The Continuity of the Catholic Church
The method used by the Church in defining her doctrines is somewhat similar to that used by the Supreme Court of the United States. When confronted with a problem about the constitutionality of a law, the Justices examine not merely the Constitution itself and the various influences which contributed to its formation, but also the decisions of former courts, those by which the Constitution has been previously interpreted. They make every effort to reach a decision which is in line with what has gone before. They do not make new laws; rather, they try to preserve the laws as they were intended to be understood. They add clarifying statements as needed, making the laws more understandable and making them applicable to the problems of the moment, but that is all.
As I said, the method used by the Church is somewhat similar. It is not exactly and completely so, however, in as much as the Court can reverse itself; in as much, furthermore, as the Court cannot call in for guidance the infallible wisdom of the Holy Spirit. The similarity to be noted is that the Church, whenever called upon to make a declaration about the Gospel of Christ, looks into her own past record to learn what has been handed down from the Apostles and Christ. From this record she learns the precedents which she is bound to respect and follow.
Let it be noted that the Church, when considering a clarified definition of a doctrine, does not ask: Would the proposed definition be favorably received by our people? Would it silence criticism? Would it add to the prestige and influence of the Church? Would it attract favour from non-Catholics? Would it assure support from civil rulers? Would it serve to relax persecutions of the Church and her faithful? None of these. With complete confidence in the deposit of truth left in the beginning, the officials of the Church ask but one question: What is in that deposit? They trace back through the Tradition which has come to them; what they find there determines their decision. Now I ask: Does it not seem that this method, in and by itself, is a recommendation of constancy? Is there any other method which could so perfectly preserve the Gospel and the soul of Christianity?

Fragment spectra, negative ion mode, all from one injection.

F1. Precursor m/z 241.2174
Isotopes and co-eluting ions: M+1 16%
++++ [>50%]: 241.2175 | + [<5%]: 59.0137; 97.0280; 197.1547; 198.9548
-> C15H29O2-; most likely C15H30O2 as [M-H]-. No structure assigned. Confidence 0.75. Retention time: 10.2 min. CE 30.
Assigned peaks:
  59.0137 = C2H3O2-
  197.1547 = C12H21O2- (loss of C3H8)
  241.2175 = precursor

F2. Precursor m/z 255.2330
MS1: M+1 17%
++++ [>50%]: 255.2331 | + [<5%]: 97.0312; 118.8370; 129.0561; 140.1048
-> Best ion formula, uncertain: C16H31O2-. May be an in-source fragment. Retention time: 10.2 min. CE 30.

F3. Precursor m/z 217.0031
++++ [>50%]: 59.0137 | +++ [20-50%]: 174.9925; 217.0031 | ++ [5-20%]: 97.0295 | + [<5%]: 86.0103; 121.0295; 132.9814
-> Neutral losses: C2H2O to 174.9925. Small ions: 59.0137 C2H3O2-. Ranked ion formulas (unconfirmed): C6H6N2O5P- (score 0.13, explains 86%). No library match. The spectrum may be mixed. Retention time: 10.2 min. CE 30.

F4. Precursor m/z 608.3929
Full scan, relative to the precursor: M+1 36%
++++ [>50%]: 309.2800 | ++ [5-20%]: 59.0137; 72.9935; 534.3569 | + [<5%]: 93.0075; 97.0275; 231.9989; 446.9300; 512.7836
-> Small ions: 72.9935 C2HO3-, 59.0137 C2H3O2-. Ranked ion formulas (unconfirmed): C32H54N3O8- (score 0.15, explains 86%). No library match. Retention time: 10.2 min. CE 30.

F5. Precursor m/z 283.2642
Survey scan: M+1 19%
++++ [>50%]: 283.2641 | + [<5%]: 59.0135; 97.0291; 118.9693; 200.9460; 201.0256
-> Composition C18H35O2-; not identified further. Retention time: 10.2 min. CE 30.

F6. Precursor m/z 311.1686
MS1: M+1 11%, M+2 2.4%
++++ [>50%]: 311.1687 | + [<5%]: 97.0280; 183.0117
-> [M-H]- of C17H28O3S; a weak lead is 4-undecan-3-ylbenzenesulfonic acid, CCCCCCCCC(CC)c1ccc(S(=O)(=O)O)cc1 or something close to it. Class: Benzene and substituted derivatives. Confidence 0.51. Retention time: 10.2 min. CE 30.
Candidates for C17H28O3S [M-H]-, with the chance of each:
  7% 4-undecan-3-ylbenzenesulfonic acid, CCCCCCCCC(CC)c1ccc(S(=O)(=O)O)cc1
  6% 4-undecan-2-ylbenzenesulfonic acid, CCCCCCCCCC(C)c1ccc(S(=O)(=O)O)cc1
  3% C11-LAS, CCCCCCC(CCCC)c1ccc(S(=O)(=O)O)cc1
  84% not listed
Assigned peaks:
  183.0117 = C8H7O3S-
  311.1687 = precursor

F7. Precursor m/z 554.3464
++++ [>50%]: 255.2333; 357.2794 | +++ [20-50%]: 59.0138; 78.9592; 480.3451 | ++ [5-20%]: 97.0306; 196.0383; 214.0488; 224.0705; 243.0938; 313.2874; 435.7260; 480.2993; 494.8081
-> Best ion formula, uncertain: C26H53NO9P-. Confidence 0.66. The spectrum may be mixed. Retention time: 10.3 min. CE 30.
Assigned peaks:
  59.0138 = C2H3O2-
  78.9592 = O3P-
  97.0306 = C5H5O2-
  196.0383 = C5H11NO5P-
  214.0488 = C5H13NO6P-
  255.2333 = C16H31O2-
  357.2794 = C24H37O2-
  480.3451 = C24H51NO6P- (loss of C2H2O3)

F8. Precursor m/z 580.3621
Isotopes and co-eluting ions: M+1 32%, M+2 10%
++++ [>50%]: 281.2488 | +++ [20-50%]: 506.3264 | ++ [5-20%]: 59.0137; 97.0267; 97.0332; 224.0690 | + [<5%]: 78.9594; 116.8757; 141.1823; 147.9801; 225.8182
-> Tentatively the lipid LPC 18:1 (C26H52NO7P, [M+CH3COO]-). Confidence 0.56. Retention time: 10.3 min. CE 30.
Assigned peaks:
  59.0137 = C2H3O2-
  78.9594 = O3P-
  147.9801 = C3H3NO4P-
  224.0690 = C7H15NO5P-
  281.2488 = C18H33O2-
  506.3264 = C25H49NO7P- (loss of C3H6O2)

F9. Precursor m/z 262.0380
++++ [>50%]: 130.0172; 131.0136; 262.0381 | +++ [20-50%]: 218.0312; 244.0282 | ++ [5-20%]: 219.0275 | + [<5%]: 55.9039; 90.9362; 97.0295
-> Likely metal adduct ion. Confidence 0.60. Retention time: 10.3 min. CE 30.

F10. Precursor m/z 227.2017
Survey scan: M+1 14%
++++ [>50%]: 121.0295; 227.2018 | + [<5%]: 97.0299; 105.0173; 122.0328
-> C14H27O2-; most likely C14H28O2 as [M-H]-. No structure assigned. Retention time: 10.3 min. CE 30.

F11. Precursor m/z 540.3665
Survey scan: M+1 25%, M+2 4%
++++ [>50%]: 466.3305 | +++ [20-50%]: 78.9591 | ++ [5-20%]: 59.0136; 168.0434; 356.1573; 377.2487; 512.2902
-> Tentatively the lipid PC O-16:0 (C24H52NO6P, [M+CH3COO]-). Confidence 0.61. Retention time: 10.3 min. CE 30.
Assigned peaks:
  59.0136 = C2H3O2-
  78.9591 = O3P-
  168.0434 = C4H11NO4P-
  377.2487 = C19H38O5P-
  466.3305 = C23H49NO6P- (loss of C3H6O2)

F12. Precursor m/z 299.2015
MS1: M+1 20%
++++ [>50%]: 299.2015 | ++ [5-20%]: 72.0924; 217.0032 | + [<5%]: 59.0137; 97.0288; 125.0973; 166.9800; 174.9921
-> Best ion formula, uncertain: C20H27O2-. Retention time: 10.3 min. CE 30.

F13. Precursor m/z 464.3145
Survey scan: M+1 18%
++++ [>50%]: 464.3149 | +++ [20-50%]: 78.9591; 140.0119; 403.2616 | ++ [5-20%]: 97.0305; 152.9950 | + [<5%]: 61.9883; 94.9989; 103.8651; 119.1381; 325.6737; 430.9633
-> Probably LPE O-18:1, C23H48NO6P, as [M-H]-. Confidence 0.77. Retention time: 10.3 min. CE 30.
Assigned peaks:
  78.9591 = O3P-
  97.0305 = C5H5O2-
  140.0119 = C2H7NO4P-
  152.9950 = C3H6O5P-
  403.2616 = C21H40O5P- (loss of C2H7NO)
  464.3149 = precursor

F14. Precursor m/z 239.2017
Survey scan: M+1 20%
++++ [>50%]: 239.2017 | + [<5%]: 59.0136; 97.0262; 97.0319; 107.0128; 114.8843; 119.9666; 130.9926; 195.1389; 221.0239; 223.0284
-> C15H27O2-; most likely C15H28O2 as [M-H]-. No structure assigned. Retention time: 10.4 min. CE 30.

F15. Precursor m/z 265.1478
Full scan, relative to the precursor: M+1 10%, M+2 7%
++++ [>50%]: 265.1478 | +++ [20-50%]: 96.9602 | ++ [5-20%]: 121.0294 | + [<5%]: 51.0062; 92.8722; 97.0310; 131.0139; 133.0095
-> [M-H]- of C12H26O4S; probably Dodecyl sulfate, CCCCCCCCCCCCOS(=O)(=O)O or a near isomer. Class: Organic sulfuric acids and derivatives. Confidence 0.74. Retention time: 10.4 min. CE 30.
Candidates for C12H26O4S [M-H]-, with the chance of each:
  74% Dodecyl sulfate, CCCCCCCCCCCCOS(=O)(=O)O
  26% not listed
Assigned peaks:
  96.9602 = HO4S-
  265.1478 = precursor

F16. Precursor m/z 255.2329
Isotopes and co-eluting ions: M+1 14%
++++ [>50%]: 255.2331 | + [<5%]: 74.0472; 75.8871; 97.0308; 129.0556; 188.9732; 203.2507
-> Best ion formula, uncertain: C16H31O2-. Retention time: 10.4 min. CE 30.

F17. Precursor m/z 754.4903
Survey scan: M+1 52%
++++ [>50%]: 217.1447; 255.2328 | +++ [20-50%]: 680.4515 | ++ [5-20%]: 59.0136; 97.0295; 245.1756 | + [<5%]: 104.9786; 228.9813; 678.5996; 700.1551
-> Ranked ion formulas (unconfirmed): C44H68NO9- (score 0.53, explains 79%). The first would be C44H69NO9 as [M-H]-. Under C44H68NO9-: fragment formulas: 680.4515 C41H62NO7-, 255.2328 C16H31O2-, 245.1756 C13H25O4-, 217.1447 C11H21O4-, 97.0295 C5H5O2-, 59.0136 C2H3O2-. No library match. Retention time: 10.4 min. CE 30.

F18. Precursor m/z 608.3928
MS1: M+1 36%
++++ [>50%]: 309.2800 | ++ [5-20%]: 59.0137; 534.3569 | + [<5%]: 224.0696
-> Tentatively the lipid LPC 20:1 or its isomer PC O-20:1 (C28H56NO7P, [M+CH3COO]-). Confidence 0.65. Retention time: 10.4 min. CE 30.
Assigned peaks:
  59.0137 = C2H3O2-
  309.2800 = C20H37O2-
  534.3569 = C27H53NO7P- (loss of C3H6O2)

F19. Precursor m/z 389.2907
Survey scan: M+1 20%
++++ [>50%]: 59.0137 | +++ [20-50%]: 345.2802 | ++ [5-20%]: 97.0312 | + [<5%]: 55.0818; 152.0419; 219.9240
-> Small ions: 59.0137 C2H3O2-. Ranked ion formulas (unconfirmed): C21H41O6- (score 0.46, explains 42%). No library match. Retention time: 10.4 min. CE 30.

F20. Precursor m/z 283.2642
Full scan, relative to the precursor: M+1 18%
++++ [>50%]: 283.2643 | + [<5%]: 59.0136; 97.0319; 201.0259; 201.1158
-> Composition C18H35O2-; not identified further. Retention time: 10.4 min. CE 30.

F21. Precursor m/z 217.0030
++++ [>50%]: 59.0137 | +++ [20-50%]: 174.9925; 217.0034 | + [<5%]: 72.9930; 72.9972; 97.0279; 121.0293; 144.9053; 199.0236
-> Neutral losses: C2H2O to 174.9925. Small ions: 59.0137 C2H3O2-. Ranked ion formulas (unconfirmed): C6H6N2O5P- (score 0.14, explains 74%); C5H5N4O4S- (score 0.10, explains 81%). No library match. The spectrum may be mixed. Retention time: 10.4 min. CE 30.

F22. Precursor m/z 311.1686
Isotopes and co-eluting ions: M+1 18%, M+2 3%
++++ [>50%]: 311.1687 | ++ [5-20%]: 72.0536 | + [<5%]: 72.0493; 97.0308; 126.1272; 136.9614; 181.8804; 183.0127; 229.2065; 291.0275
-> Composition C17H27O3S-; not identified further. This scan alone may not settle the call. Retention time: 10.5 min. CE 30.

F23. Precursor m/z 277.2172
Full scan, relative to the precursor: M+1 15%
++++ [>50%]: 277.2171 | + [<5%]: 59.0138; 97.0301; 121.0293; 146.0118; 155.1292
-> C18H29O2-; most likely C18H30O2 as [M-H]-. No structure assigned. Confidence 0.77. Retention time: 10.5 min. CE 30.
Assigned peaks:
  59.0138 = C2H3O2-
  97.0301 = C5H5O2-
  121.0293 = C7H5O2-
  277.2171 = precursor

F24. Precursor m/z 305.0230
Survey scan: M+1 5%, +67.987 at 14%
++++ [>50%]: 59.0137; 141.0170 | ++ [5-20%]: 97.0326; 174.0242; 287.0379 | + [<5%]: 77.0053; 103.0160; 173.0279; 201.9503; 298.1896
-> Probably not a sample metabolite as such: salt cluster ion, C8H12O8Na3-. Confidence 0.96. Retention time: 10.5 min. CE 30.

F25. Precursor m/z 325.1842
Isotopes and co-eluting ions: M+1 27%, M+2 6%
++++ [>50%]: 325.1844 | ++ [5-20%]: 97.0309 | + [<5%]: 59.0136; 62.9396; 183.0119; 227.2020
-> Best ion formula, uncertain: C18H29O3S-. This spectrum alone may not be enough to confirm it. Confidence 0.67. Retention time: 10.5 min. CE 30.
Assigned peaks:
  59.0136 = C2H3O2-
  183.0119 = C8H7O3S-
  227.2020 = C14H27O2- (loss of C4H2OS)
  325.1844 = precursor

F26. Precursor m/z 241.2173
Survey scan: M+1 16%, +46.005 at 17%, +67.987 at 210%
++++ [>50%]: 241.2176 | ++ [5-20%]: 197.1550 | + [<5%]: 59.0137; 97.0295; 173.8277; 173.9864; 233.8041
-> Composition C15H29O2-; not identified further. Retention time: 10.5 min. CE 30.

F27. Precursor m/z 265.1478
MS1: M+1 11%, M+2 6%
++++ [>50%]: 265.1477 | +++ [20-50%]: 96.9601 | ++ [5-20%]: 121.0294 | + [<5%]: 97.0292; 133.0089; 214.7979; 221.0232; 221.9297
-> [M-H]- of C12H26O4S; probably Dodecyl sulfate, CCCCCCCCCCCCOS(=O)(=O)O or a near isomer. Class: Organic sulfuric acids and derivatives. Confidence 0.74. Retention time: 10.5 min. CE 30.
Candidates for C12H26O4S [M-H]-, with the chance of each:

A good illustration of the method used by the Church is given in the Council of Nicea, 325 A.D. The occasion was that under the leadership of Arius a heresy had developed in which the divinity of our Lord was qualified and limited. Arius asserted that our Lord was not co-equal with the Father. The heresy, being attractive, lured many Christians away from the true fold, finally becoming so widespread and destructive as to compel attention by the Church. At the council of Nicea, the bishops asked and answered one question: What have we received from the Apostles? They examined both the Scriptures and the testimony of the Fathers in the preceding three centuries. Then, under the protection of the Holy Spirit which had been promised them, they declared officially that our Lord was truly God as well as truly man.
Note well that the bishops at Nicea had added nothing to the doctrines of the Church, nothing beyond explicit statements. There was nothing new in their definition of doctrines beyond assurance that the doctrines were not new. It has been the same with every definition of doctrine from that time to the present. In 381 A.D. the bishops, meeting in Constantinople, asked and answered the question: What do we believe and teach about the Holy Spirit? What doctrine has been handed down to us from the Apostles? They answered by declaring that the Holy Spirit, equally with the Father and the Son, is truly God.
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